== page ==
The 1968 Firebird
Believe it or not, the 1968 Firebird you see before you is an import. Before it ended up in London, it rolled out the doors of GM's Opel manufacturing plant in Antwerp, Belgium, packin' an OHC straight-six and a four-speed stick. Nearly three decades later, Chris spotted it sitting in some bloke's backyard. As a kid raised in a Pontiac household, Chris had to knock on the door and make an offer. "I knew I wanted a first-gen Firebird from the time I was 10 years old, having seen them in muscle car magazines and books. At the age of 18 in 1995, I found a 1968 Firebird rotting away beneath a tree," he recalls. "The original inline-six was long gone, and the owner bought the car just to pull out the small-block Chevy that was in it. For £425 (or quid as the Brits like to say) it was mine. My non-car friends thought I was nuts for buying this huge, rusty old car but I could already see it lowered down on 17-inch wheels with big brakes. I drew a rendering of what I wanted the car to look like, and I had a Pro Touring vision for the car before the trend had really caught on."
Considering that 425 pounds converts to roughly $642, Chris got himself a smoking deal, even by 1995 standards. The bad news is that a $642 car is still a $642 car, which is another way of saying that it needed a lot of help. The Firebird's dozen or so prior repaints were the least of Chris's worries, as the quarter-panels and trunk floor were completely rotted out. Since English junkyards aren't exactly well stocked with American muscle car parts, Chris faced the prospect of searching tirelessly for parts that didn't exist in the UK, or paying outrageous fees to ship them across the Atlantic. Neither option seemed particularly appealing, so he came up with a far more creative solution. Over the next several years, Chris made a habit out of taking family vacations to America, then coming back home with a stack of parts. In fact, the transmission, bellhousing, clutch, bumper, and wheels that would eventually get bolted up to the Firebird boarded the plane back home to England as carry-on luggage.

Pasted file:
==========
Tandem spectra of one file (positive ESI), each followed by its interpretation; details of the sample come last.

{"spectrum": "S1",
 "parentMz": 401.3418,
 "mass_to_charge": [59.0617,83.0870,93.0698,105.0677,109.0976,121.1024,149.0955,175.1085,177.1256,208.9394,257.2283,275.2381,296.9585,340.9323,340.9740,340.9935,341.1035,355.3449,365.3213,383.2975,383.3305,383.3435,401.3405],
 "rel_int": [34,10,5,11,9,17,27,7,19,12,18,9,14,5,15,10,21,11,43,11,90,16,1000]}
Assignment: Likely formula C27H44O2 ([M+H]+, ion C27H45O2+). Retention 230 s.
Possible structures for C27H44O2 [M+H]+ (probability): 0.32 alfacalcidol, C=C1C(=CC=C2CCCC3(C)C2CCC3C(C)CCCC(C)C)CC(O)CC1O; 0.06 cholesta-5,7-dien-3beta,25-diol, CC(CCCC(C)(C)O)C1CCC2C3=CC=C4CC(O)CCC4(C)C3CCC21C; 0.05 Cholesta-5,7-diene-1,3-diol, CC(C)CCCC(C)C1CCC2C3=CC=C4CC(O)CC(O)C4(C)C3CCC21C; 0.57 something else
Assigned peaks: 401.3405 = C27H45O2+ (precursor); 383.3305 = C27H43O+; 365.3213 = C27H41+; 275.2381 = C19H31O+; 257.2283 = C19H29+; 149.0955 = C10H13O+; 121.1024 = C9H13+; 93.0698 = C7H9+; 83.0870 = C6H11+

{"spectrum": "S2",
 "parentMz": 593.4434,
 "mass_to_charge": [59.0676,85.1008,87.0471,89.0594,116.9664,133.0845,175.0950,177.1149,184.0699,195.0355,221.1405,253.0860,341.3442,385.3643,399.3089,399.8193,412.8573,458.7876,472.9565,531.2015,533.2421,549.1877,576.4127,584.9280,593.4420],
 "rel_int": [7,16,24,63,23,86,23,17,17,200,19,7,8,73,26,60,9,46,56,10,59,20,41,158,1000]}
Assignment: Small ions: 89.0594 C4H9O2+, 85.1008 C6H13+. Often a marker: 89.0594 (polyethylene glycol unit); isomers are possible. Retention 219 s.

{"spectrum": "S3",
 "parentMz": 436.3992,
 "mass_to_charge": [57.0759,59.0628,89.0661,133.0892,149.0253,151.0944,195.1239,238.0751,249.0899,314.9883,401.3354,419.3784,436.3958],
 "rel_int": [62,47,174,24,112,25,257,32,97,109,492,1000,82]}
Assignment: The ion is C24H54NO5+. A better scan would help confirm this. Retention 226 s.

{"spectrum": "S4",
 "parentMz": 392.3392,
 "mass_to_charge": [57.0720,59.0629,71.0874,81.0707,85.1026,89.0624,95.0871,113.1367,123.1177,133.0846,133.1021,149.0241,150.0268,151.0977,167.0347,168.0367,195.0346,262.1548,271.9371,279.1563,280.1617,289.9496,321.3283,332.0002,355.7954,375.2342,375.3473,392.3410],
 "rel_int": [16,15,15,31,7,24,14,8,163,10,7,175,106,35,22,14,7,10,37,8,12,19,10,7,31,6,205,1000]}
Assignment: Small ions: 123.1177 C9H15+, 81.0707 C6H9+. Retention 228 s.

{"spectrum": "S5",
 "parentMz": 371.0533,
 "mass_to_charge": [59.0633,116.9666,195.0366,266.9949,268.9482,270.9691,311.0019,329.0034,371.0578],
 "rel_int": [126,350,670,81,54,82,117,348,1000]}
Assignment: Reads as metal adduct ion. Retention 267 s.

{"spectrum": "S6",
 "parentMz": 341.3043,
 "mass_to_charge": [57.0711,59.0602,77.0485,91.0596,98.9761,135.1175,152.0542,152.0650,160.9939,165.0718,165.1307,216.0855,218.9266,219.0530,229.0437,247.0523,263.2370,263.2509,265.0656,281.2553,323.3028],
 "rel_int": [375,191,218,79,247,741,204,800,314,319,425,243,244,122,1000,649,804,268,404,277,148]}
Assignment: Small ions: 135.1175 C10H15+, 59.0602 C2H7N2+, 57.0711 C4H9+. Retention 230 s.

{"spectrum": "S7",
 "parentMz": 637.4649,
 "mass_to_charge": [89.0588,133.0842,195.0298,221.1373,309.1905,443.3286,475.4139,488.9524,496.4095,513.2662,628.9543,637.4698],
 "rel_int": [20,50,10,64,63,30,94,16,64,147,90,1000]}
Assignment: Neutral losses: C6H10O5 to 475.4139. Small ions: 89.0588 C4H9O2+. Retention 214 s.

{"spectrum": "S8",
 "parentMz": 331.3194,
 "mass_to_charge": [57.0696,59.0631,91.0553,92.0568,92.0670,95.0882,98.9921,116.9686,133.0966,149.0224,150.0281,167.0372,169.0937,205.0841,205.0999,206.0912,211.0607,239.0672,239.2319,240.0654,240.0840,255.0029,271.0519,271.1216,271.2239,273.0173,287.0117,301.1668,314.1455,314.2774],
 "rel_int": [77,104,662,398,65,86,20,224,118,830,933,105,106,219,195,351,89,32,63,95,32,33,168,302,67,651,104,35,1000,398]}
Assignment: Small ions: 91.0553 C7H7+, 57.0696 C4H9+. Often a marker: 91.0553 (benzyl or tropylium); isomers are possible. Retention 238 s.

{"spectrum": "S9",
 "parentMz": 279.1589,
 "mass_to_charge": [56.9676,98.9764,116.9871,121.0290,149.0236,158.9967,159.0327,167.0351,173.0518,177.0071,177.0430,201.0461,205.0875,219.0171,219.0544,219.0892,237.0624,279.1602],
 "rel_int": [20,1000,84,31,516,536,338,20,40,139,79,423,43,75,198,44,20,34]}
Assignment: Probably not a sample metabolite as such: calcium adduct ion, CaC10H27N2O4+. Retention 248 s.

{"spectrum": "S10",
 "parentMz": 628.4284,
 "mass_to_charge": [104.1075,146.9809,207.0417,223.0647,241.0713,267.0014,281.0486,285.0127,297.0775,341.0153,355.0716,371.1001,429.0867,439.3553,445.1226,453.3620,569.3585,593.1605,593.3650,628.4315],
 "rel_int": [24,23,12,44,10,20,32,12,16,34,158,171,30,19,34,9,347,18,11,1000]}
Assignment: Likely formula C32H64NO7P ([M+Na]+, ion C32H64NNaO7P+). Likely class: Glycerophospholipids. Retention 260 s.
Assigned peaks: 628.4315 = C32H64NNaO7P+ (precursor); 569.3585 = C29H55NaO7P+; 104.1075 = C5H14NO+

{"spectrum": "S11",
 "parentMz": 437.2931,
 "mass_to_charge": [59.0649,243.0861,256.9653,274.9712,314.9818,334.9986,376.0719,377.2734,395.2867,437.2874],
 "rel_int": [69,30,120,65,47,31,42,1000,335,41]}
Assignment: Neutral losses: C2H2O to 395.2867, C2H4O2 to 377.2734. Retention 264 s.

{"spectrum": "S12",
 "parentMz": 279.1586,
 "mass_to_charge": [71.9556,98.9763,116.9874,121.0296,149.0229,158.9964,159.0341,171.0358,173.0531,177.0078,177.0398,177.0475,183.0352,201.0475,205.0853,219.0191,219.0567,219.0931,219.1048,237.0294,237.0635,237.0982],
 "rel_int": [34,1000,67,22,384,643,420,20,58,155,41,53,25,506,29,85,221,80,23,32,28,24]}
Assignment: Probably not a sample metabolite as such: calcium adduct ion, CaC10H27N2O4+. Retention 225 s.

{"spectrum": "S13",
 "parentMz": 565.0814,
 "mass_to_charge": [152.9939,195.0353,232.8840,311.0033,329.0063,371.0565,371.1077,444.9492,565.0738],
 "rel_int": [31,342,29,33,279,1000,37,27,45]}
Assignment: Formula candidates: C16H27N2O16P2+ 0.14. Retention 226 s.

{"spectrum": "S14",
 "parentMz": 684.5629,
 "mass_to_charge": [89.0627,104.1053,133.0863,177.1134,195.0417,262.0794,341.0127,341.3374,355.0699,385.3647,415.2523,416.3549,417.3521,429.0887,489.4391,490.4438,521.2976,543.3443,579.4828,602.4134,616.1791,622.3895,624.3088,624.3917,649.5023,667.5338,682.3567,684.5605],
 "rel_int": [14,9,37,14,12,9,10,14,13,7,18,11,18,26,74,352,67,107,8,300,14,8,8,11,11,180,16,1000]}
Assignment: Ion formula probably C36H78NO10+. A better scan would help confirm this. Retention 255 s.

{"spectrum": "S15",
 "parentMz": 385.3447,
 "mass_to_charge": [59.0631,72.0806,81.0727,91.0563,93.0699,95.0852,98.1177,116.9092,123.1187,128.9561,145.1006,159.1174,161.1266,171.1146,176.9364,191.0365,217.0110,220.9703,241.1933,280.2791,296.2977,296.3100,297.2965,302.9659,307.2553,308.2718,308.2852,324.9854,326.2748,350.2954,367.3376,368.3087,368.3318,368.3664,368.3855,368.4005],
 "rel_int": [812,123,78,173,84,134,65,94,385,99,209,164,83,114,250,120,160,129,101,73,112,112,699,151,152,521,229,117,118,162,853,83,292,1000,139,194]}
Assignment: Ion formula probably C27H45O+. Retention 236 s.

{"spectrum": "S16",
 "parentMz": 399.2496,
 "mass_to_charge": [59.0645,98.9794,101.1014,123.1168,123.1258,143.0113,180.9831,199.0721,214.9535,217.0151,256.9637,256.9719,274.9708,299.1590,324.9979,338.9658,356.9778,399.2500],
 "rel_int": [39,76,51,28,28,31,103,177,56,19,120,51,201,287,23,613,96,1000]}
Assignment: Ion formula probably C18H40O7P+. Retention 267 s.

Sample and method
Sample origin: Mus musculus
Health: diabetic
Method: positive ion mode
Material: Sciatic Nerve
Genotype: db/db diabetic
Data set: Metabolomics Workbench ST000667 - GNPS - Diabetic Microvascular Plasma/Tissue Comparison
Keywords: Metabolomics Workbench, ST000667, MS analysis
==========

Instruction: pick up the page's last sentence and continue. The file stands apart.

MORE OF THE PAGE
All the cool kids have four-links, but Chris needed a more affordable rear suspension solu
After gathering the bulk of the parts, Chris hauled everything to a body shop owned by his friends Robin and Martin Walters to tackle the sheetmetal repair. Chris and his brother, Nick, pitched in on nights and weekends, and together the quartet gradually completed the paint and bodywork over a span of three years. Once back home from the shop, tragedy struck. "About five years into the restoration process the car caught on fire, burning the paint off the back of the body and melting the taillights," he laments. "I was crushed. Since I had no insurance, I had to work two jobs to get the car back on the road."
Although Chris didn't know it at the time, his fortunes were about to change. In 2000, during a trip to the GTO Western Region car show in California, he met a nice young lady who would eventually become his wife. "She came back home to England with me, helping Nick and I finish the car and get it back on the road. We put a stock Pontiac 400 in it, bolted up a Richmond five-speed, and took it to an airbase where it ran 14.02 at 102 mph," he recalls. To ensure that the Poncho could hang with the nimble European late-models on the curvy UK roads, a set of Hotchkis drop springs and sway bars replaced the tired stock hardware. Up front, Chris installed Global West control arms, then lowered the mounting point of the upper arms for improved camber gain. To put the new chassis to the test, the crew went for a European-style shakedown run. "We drove out to a big car show for F-bodies and Corvettes in Antwerp, Belgium, where the Firebird is from, and took home the trophy for Best Modified Car. On the way back, I took the car up to 140 mph before my nerves ran out."
By 2003, Chris decided that a change of scenery was in order, and relocated to Arizona. The Firebird came along for the ride, and over the next 10 years, Chris and his wife hopped it up even more. To coax some more grunt out of the 400, he bored it .030-over, bolted up an Edelbrock intake manifold and cylinder heads, and then installed a COMP 242/246-at-.050 solid-roller camshaft. The result is an estimated 550 hp. Next, the old trans got swapped out for a Tremec TKO600, and the wheels were upgraded to a larger 17- and 18-inch combo as well. These days, Chris enjoys wringing the Firebird out for all its worth on the Goodguys autocross, where he engages in some friendly competition with brother Nick and his Nova.
While the Firebird is plenty cool in its own right, the human element of Chris's journey embodies what hot rodding is all about. He made countless trips across the Atlantic to ferry parts back home, persevered through major setbacks, and built the entire car himself with the help of friends and family. He's even made sure that there will be another generation of hot rodders to carry on the family tradition. "In the last 10 years, my wife and I have gotten married and brought two awesome boys into the world to get hooked on the hobby," Chris gloats. "My boys love the Firebird, and have helped me work on it in addition to a 1965 Chevelle that Nick and I restored for their granddad. Rest assured that there are two new recruits to carry on the muscle car hobby for years to come."